Speaking About Spoke, My Longest Ever Post!

Exactly 14 years ago I quit my job and I have never worked again.

I was in a management role. I woke up one day and realised what I was doing was a complete waste of time.

It was driving me crazy. The work didn’t produce things, anything. I shuffled paper, went to pointless meetings, managed staff who didn’t need it, wrote meaningless reports, strategies and KPIs all of which produced next to nothing.

When I veered into work that actually produced something, like writing stories, having conversations and mentoring people, I was told off. Managers didn’t do anything ‘tactical’. They did ‘strategy’. They went out for expensive lunches with key ‘stakeholders.’ Argggggghhhhhhhhh.   It was all killing my soul.

My partner recalls one morning around this time when the endless meaninglessness of management got to me. I ran through the house, biffing my cellphone onto the couch, ripped off my suit jacket, pulled off my tie (I grappled with that beause the knot got tight) ripped off my white shirt popping all the buttons. I pulled off my suit pants and sat in my underwear and knotted tie on the coach, yelling.

That was it. My days as a ‘suit’ were over.

The day I quit I had no idea where my next dollar would come from. I still had a young family and a large mortgage and I was the main bread winner.

I called up a friend who was a brand and marketing expert and asked him to meet with me so I could set myself up in my own business.

We arranged to meet at a new French café in Kingsland that made wonderful galettes, a buckwheat pancake with yum fillings like my favourite ratatouille.

Unbeknownst to me, my friend had been in an altercation and was suffering a concussion. He never showed up. What was I going to do?

This café also served a wonderful dry cider in teacups, a tradition from some region of France I guess. I ordered some and a galette. They were delicious. It was a cold clear late autumn Auckland day. The sky was dark blue, and on the brick wall in the café’s courtyard, a bougainvillea was laden with dark pink flowers that looked beautiful against the sky.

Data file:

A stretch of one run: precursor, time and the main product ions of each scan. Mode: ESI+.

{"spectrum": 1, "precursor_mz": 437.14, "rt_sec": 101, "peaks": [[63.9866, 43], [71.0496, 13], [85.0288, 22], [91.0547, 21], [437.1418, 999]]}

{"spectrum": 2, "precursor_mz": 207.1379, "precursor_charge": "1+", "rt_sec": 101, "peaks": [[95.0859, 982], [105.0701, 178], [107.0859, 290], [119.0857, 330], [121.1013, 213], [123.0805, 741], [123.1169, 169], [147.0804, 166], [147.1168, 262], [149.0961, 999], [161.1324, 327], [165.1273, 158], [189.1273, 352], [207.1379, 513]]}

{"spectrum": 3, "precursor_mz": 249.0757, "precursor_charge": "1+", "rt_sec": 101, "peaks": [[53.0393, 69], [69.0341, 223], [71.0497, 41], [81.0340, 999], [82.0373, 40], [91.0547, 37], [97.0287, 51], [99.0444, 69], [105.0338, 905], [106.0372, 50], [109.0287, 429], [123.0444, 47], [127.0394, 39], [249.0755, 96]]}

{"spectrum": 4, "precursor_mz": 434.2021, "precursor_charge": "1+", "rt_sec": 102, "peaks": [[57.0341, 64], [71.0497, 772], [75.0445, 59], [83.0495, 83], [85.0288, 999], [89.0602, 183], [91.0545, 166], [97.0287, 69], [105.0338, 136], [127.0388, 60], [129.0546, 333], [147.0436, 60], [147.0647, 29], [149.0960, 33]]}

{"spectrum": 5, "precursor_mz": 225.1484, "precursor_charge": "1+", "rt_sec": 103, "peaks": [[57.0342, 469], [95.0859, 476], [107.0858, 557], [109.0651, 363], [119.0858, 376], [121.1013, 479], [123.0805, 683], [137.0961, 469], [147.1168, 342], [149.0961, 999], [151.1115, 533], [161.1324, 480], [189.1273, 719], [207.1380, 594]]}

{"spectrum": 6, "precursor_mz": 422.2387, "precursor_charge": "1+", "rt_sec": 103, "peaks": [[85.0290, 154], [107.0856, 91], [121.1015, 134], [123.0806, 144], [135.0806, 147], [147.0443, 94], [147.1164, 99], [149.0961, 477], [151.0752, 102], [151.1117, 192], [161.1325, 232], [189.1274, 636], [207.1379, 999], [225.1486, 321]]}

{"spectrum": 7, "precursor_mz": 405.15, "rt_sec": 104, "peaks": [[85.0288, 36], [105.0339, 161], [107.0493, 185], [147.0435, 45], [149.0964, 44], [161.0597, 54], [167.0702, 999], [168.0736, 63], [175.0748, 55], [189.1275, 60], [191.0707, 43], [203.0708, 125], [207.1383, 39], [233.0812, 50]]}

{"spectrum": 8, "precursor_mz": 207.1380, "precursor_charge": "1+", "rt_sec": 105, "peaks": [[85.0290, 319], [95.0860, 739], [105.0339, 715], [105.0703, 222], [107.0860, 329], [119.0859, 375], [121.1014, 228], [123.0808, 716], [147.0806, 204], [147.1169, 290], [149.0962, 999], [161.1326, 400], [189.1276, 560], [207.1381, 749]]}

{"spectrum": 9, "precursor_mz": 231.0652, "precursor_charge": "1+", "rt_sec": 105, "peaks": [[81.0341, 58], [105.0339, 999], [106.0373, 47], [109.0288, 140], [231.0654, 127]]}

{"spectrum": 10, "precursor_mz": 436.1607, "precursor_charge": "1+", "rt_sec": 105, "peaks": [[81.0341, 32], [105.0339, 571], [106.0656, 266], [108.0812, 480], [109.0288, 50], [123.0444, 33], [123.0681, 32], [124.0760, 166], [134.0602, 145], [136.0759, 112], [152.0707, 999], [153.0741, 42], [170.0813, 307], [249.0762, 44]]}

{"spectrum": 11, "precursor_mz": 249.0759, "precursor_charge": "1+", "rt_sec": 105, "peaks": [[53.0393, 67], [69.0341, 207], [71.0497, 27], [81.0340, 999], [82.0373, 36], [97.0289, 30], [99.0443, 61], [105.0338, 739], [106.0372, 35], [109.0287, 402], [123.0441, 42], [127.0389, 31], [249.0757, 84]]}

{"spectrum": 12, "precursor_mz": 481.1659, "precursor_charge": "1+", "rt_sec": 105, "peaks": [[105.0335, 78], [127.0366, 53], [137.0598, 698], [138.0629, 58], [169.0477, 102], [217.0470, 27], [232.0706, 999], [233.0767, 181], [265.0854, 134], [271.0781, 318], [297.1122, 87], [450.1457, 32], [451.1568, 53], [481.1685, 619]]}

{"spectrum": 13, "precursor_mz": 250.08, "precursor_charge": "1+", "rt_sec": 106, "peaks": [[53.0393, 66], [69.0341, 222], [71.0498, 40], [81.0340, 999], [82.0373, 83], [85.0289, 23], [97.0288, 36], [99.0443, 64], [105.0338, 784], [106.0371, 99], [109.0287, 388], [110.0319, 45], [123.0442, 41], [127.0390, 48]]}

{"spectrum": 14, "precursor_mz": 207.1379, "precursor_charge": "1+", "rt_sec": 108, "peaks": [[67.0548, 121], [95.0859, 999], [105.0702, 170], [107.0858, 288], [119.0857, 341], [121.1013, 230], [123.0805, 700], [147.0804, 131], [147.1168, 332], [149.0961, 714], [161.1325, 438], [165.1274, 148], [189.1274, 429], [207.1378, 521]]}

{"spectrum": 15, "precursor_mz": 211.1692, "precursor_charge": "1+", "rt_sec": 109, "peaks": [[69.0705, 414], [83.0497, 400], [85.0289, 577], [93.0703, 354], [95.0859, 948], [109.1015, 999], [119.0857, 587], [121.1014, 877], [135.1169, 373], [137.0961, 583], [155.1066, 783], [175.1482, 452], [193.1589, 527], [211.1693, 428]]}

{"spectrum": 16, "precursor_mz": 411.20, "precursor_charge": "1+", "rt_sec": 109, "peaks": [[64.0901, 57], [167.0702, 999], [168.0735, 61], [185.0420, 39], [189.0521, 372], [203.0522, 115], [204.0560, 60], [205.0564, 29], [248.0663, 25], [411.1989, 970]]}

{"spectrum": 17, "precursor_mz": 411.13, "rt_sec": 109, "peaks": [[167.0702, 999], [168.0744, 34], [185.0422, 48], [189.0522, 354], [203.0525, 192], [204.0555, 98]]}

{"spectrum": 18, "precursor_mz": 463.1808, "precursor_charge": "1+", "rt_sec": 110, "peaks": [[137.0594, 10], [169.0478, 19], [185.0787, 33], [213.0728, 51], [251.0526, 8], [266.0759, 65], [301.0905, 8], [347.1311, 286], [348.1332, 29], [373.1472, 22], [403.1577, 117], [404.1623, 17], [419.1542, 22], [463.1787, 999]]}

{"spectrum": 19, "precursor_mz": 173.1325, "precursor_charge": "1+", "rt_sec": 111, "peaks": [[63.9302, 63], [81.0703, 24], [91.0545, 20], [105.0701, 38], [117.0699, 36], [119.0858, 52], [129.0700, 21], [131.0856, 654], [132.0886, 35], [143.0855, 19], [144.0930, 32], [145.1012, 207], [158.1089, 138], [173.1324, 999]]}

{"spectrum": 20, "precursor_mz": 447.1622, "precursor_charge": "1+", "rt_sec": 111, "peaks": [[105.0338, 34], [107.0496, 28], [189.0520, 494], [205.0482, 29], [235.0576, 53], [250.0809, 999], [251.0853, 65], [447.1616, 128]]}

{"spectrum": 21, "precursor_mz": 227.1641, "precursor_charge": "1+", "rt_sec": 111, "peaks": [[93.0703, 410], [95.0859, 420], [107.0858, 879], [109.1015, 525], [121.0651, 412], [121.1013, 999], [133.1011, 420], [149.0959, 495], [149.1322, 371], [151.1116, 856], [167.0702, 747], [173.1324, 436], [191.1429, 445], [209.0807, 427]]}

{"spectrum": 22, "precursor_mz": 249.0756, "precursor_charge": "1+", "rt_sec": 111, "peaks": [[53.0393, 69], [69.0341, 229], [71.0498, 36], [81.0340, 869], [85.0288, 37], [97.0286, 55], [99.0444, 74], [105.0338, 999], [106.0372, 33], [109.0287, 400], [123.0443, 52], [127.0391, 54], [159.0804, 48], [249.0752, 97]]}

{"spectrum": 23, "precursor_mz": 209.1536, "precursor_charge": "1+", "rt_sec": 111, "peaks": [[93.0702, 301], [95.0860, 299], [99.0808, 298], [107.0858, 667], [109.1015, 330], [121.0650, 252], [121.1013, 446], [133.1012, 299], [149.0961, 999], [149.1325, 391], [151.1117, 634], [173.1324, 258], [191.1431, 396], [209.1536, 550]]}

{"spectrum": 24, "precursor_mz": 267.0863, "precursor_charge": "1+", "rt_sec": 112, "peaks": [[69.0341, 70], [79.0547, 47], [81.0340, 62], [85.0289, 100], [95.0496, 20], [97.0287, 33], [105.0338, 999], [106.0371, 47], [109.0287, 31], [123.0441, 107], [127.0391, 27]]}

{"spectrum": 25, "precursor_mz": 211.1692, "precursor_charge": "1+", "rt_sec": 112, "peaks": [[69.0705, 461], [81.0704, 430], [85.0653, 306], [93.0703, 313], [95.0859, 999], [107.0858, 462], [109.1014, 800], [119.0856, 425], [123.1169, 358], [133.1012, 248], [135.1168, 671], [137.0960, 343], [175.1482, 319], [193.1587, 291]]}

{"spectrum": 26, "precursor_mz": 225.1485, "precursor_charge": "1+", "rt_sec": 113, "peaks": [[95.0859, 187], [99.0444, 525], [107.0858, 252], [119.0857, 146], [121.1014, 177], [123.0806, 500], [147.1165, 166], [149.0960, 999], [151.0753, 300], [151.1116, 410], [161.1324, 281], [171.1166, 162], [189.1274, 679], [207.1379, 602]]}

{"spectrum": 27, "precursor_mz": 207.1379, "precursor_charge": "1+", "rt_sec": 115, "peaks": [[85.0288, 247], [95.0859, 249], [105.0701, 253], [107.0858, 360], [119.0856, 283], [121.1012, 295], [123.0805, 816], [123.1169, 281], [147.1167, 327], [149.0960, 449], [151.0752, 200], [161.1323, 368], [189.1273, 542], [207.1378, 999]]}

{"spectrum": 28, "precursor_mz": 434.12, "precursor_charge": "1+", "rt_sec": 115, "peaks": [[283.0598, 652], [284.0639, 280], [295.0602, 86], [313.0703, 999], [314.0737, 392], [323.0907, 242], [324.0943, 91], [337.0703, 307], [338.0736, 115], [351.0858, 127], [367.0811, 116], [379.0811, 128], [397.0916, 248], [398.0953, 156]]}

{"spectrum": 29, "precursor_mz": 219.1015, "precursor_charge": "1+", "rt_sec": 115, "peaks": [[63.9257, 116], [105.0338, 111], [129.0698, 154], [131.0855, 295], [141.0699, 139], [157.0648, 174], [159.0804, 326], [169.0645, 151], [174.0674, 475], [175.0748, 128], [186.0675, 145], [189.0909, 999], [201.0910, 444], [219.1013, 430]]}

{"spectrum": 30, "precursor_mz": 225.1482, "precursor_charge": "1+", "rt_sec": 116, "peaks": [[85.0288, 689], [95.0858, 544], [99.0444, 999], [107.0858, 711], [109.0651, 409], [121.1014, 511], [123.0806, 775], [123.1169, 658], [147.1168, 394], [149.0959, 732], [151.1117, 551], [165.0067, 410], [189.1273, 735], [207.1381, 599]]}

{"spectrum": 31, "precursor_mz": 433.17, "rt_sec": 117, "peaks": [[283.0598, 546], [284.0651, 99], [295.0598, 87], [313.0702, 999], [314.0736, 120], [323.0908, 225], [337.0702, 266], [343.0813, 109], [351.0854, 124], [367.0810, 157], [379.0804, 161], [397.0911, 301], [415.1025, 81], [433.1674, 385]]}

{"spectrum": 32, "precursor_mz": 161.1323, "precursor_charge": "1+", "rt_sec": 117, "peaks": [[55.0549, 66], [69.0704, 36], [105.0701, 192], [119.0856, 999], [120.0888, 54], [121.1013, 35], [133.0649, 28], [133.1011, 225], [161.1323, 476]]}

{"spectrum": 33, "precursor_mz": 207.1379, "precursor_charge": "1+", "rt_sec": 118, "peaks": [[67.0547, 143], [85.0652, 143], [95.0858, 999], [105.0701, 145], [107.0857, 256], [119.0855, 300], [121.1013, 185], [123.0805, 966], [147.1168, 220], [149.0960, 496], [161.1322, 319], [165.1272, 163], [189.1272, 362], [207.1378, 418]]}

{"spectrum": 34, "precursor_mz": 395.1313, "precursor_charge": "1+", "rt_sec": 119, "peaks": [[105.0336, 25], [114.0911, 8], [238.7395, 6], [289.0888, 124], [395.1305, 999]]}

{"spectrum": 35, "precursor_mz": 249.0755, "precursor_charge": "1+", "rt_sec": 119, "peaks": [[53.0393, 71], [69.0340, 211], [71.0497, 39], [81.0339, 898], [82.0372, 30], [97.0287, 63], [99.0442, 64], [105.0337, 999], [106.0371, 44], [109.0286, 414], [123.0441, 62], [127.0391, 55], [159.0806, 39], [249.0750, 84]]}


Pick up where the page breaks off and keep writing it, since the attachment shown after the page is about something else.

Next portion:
So I thought, there was nothing to it, I would simply dream up my own brand and business plan.

I’d like to say I wrote the whole thing on the back of a paper napkin, but somehow I think I probably had a note book.

I jotted down a couple of sentences about what I considered I had to offer the world, and the word Spoke jumped up at me.

Spoke. It had two great meanings for me; the spoken word, and the spokes of a wheel that connects the hub to the rim.

That was what I was all about, great communication that connects.

Simple. And so Spoke was born and a 14 year journey into business began.

This journey has taken me to every corner of the world.

I have made ginormous mistakes and had enormous successes.

I have paid business coaches $1000 an hour, and I have earned $1000 an hour. I have earned nothing giving my time to not for profits sometimes for weeks, and I have earned $1 an hour.

I have sat in horror looking at bank accounts sitting on zero with no idea when any cash was coming in, and I have seen my bank balance hit $900,000, albeit briefly, not quite the $1mill.

Why I am telling you all this? Well it is part of my story, and I believe we all have stories to share, that can contribute to others, sometimes in ways that can be unexpected and unintentional. Sometimes we share something we think is useful, and it was actually something else that we talked about that struck a chord with someone.

The exercise of being visible, sharing, showing up, expressing yourself is really the trick.

What is Work?

After my 14 years ‘out of work’ what I really mean by ‘work’?

A good many of us have a very unhealthy attitude to work. We end up thinking that being busy, and ‘doing’ lots of stuff equates to value.

Working is a form of belonging, the most basic of human needs. If we are working we belong some where and to sombody or some people/family. We believe work gives us a worth.